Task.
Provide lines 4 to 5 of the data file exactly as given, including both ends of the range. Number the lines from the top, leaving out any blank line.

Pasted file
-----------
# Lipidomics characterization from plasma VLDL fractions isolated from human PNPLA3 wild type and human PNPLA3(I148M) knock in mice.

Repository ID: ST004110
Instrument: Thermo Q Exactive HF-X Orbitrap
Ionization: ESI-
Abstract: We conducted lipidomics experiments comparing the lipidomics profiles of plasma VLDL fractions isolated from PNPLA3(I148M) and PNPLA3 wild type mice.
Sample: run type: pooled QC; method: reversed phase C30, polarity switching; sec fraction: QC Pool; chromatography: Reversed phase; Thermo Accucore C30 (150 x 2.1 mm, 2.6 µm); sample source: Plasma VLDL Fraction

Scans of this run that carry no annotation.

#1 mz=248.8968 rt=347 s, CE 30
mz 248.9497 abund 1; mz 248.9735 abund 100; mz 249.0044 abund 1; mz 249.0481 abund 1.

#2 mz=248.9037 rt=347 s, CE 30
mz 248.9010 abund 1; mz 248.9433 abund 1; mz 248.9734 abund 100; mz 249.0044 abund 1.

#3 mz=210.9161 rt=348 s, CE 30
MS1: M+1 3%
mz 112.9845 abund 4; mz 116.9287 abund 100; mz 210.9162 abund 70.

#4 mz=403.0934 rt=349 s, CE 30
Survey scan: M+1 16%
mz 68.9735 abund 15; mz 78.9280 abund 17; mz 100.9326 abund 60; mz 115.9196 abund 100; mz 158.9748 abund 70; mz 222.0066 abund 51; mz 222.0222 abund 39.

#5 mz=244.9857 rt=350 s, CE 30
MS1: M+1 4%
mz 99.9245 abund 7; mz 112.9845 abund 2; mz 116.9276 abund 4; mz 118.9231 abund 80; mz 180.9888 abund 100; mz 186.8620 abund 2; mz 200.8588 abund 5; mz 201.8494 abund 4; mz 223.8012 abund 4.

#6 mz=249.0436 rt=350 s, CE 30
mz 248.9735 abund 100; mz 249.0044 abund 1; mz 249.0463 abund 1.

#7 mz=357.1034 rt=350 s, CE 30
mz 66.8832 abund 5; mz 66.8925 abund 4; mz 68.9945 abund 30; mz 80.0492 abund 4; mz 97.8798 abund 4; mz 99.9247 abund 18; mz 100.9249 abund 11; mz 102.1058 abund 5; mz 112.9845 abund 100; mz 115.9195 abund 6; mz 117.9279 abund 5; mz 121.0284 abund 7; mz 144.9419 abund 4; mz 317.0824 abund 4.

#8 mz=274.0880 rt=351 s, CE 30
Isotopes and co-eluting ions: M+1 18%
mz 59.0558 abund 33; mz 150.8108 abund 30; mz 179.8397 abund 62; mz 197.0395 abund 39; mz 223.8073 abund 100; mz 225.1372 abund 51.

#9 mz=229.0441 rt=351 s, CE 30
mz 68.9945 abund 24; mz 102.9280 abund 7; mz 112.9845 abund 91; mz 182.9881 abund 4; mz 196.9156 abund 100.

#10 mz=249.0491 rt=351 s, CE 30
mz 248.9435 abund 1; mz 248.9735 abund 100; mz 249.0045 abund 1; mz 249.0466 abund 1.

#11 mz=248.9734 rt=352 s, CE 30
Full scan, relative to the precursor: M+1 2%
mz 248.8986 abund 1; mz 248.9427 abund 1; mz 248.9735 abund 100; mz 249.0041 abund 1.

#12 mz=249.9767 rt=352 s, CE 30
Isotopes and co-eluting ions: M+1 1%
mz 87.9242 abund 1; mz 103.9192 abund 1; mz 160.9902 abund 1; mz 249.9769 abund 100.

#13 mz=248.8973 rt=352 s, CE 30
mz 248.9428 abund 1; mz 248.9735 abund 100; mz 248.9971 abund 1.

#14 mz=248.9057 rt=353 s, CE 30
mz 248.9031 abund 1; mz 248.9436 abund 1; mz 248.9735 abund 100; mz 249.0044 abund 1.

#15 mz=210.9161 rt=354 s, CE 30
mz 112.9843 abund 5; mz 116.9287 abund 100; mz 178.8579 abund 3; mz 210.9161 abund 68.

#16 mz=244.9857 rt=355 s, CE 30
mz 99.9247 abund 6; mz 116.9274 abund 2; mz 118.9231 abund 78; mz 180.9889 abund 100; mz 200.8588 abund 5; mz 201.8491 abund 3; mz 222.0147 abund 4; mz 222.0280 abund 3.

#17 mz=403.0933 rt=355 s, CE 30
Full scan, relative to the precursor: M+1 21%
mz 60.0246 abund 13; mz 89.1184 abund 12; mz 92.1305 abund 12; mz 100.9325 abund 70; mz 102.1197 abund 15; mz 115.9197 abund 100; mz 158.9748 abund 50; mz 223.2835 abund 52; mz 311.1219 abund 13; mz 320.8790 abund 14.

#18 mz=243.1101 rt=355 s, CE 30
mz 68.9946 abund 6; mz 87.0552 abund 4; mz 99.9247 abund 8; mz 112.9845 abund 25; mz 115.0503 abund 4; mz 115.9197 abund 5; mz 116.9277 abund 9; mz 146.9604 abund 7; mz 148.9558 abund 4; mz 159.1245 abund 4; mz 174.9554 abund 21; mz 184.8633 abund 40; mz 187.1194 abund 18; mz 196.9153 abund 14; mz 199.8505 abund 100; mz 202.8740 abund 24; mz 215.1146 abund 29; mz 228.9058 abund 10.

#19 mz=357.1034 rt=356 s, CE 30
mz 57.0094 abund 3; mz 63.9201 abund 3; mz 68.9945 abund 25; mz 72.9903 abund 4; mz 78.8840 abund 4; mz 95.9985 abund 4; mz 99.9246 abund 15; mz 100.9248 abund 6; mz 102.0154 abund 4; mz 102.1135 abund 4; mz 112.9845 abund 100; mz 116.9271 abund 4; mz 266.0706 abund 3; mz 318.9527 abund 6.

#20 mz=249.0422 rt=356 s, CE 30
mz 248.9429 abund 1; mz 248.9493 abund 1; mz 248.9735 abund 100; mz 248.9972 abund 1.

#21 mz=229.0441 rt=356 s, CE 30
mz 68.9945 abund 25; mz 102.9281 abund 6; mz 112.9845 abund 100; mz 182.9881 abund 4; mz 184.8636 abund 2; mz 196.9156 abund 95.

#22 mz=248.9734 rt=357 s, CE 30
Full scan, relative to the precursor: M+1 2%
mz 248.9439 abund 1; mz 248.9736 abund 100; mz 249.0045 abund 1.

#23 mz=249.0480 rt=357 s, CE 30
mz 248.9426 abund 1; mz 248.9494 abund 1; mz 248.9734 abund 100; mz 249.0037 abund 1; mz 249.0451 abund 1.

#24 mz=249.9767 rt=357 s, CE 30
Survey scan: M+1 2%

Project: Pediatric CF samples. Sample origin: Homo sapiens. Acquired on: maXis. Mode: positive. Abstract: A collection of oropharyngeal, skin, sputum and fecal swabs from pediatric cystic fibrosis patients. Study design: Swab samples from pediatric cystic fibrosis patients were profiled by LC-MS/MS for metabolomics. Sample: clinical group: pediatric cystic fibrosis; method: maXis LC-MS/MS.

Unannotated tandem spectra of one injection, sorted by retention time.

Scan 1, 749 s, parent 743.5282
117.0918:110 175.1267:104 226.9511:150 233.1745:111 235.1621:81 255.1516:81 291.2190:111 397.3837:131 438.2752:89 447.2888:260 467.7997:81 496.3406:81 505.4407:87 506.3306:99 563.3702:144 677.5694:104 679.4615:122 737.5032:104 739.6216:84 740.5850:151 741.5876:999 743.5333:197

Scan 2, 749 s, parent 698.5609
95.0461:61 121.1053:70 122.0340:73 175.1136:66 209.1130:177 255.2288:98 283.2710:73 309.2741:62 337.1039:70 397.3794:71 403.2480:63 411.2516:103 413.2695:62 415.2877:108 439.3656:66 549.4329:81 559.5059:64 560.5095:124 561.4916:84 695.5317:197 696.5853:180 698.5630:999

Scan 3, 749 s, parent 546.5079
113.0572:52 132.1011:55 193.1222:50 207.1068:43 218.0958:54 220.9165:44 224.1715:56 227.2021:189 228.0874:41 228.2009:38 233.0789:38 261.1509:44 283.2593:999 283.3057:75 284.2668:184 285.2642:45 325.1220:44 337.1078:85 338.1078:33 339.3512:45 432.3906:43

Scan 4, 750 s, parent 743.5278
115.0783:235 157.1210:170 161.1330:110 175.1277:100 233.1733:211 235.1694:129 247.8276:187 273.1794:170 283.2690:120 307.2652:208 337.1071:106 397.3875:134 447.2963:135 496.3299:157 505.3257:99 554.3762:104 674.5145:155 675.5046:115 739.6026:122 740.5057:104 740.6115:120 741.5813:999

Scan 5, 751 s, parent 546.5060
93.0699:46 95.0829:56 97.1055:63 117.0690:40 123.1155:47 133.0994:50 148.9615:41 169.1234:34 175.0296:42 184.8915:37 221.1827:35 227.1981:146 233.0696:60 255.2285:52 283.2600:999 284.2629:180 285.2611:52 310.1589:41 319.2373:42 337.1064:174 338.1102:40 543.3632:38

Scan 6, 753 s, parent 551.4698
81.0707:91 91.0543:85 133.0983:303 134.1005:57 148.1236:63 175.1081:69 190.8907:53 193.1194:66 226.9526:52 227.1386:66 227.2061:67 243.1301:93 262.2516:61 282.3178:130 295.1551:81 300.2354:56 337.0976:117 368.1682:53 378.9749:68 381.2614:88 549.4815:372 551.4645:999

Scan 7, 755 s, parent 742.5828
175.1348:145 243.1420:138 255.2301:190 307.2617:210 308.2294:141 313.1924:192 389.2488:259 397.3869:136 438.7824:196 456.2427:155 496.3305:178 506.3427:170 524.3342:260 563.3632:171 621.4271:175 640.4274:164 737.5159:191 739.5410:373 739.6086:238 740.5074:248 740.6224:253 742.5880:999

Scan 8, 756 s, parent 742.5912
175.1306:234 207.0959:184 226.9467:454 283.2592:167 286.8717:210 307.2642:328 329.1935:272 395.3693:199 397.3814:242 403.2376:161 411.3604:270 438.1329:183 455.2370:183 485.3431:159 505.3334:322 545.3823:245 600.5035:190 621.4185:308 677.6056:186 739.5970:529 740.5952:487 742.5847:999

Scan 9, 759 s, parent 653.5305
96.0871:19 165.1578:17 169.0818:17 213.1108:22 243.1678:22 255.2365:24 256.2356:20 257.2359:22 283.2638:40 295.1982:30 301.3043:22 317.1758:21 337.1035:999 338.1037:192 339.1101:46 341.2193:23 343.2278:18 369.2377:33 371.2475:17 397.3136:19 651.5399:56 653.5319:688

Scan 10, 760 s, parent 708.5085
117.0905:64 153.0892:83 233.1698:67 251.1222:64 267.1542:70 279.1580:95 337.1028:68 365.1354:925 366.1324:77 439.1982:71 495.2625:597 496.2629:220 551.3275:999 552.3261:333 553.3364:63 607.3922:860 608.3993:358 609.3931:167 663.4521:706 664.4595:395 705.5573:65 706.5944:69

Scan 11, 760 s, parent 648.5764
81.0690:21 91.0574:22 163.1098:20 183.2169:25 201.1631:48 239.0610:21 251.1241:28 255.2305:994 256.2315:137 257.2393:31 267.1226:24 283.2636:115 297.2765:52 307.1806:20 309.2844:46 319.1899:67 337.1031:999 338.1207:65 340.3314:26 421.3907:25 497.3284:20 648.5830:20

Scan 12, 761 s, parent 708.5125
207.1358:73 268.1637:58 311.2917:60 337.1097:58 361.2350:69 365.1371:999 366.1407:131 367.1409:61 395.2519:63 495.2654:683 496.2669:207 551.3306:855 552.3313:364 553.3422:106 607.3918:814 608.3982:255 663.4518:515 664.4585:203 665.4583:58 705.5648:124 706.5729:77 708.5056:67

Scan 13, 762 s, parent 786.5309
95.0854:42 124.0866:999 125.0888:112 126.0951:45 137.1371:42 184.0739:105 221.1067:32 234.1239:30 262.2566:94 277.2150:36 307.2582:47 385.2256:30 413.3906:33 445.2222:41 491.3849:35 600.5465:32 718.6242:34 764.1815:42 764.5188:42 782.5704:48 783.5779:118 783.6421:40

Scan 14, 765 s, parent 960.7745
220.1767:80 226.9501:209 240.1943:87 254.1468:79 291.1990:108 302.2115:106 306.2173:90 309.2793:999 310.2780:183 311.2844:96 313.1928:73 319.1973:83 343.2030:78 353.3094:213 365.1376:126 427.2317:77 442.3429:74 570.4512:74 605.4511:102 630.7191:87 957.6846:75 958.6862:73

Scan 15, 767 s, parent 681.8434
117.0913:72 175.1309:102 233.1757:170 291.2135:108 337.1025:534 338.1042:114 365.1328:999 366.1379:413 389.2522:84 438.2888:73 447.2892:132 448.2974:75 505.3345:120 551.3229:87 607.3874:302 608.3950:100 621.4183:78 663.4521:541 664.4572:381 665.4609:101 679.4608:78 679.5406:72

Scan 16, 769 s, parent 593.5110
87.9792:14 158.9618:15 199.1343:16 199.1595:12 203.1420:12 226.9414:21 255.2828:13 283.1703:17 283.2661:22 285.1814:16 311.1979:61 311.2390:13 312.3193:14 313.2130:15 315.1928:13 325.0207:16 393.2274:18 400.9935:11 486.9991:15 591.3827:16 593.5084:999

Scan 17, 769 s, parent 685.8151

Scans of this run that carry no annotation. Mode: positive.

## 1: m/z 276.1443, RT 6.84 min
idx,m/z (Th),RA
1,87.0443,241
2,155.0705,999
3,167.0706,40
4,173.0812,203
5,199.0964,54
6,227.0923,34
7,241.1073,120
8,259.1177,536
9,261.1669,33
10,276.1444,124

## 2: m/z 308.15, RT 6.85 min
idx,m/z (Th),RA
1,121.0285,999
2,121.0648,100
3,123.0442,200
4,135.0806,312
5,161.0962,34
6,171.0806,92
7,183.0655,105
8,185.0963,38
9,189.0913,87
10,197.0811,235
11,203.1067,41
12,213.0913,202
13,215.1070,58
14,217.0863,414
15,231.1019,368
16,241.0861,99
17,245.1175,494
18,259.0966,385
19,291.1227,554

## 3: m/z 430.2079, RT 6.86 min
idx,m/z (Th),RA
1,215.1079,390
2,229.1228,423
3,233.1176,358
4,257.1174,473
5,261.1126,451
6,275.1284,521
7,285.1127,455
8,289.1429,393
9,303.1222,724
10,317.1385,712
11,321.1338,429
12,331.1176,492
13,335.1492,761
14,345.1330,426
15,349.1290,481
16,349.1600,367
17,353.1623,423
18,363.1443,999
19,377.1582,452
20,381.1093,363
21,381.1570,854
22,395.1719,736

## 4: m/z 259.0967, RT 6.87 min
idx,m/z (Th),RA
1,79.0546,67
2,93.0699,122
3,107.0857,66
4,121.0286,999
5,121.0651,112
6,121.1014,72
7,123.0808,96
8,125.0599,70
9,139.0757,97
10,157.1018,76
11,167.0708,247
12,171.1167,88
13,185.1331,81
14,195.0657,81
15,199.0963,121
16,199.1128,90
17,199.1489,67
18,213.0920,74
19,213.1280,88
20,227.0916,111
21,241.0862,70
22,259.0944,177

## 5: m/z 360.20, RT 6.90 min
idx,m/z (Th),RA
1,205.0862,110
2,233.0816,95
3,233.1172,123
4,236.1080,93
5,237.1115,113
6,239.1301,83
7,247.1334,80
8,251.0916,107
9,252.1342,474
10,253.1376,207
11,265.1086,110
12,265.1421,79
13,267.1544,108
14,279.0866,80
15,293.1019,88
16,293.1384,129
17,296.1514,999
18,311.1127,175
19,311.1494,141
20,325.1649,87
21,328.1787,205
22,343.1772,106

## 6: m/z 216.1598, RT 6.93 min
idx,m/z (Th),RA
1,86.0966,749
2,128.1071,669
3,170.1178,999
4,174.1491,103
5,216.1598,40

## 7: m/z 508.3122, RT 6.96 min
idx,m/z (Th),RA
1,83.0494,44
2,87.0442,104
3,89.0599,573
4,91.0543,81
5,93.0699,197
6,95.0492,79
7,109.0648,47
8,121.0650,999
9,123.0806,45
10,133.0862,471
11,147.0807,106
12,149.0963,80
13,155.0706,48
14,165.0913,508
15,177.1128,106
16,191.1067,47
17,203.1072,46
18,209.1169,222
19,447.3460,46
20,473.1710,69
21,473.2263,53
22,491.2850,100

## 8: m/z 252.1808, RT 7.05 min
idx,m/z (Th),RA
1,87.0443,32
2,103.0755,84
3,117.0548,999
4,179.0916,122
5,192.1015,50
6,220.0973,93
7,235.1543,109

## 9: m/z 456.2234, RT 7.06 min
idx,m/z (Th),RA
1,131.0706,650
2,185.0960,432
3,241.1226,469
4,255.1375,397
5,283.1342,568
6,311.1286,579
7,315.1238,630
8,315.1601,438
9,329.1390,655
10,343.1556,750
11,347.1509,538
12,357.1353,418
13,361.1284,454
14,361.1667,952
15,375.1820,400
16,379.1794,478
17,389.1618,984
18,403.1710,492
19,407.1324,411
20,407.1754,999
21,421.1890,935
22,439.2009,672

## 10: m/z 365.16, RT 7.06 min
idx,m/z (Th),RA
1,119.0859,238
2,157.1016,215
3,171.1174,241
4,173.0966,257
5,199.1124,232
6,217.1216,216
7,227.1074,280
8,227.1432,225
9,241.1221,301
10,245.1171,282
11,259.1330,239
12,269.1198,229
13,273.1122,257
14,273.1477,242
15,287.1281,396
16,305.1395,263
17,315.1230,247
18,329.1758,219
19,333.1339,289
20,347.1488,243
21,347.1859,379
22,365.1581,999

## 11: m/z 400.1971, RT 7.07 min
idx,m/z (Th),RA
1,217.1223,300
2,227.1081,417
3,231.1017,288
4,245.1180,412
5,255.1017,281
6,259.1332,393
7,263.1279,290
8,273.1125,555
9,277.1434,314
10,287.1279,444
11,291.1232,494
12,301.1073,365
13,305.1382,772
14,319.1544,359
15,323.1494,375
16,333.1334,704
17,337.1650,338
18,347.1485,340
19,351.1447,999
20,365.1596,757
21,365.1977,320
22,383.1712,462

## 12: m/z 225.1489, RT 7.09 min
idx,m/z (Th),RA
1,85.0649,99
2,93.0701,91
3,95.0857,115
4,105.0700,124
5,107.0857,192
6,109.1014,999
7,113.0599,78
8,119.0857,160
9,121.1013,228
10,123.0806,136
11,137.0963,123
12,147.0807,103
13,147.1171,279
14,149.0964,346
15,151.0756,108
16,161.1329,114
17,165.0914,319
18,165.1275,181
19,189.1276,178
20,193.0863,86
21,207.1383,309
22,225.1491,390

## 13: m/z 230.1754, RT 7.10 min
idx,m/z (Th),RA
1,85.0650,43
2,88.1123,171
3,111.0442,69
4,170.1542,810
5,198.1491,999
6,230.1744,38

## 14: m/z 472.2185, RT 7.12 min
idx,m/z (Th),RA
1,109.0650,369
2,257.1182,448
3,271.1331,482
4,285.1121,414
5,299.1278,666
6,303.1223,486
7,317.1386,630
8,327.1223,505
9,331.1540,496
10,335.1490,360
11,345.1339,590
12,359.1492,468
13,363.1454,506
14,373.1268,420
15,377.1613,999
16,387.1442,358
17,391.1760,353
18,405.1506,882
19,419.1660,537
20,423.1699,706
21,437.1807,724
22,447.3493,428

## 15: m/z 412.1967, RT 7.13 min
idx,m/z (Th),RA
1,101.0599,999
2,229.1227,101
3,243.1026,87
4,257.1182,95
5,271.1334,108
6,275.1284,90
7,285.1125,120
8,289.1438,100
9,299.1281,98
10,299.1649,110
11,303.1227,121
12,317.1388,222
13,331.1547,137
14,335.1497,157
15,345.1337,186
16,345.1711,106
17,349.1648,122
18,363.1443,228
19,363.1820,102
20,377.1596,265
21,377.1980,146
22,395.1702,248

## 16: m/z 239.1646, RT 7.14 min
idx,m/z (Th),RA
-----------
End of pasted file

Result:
Ionization: ESI-
Abstract: We conducted lipidomics experiments comparing the lipidomics profiles of plasma VLDL fractions isolated from PNPLA3(I148M) and PNPLA3 wild type mice.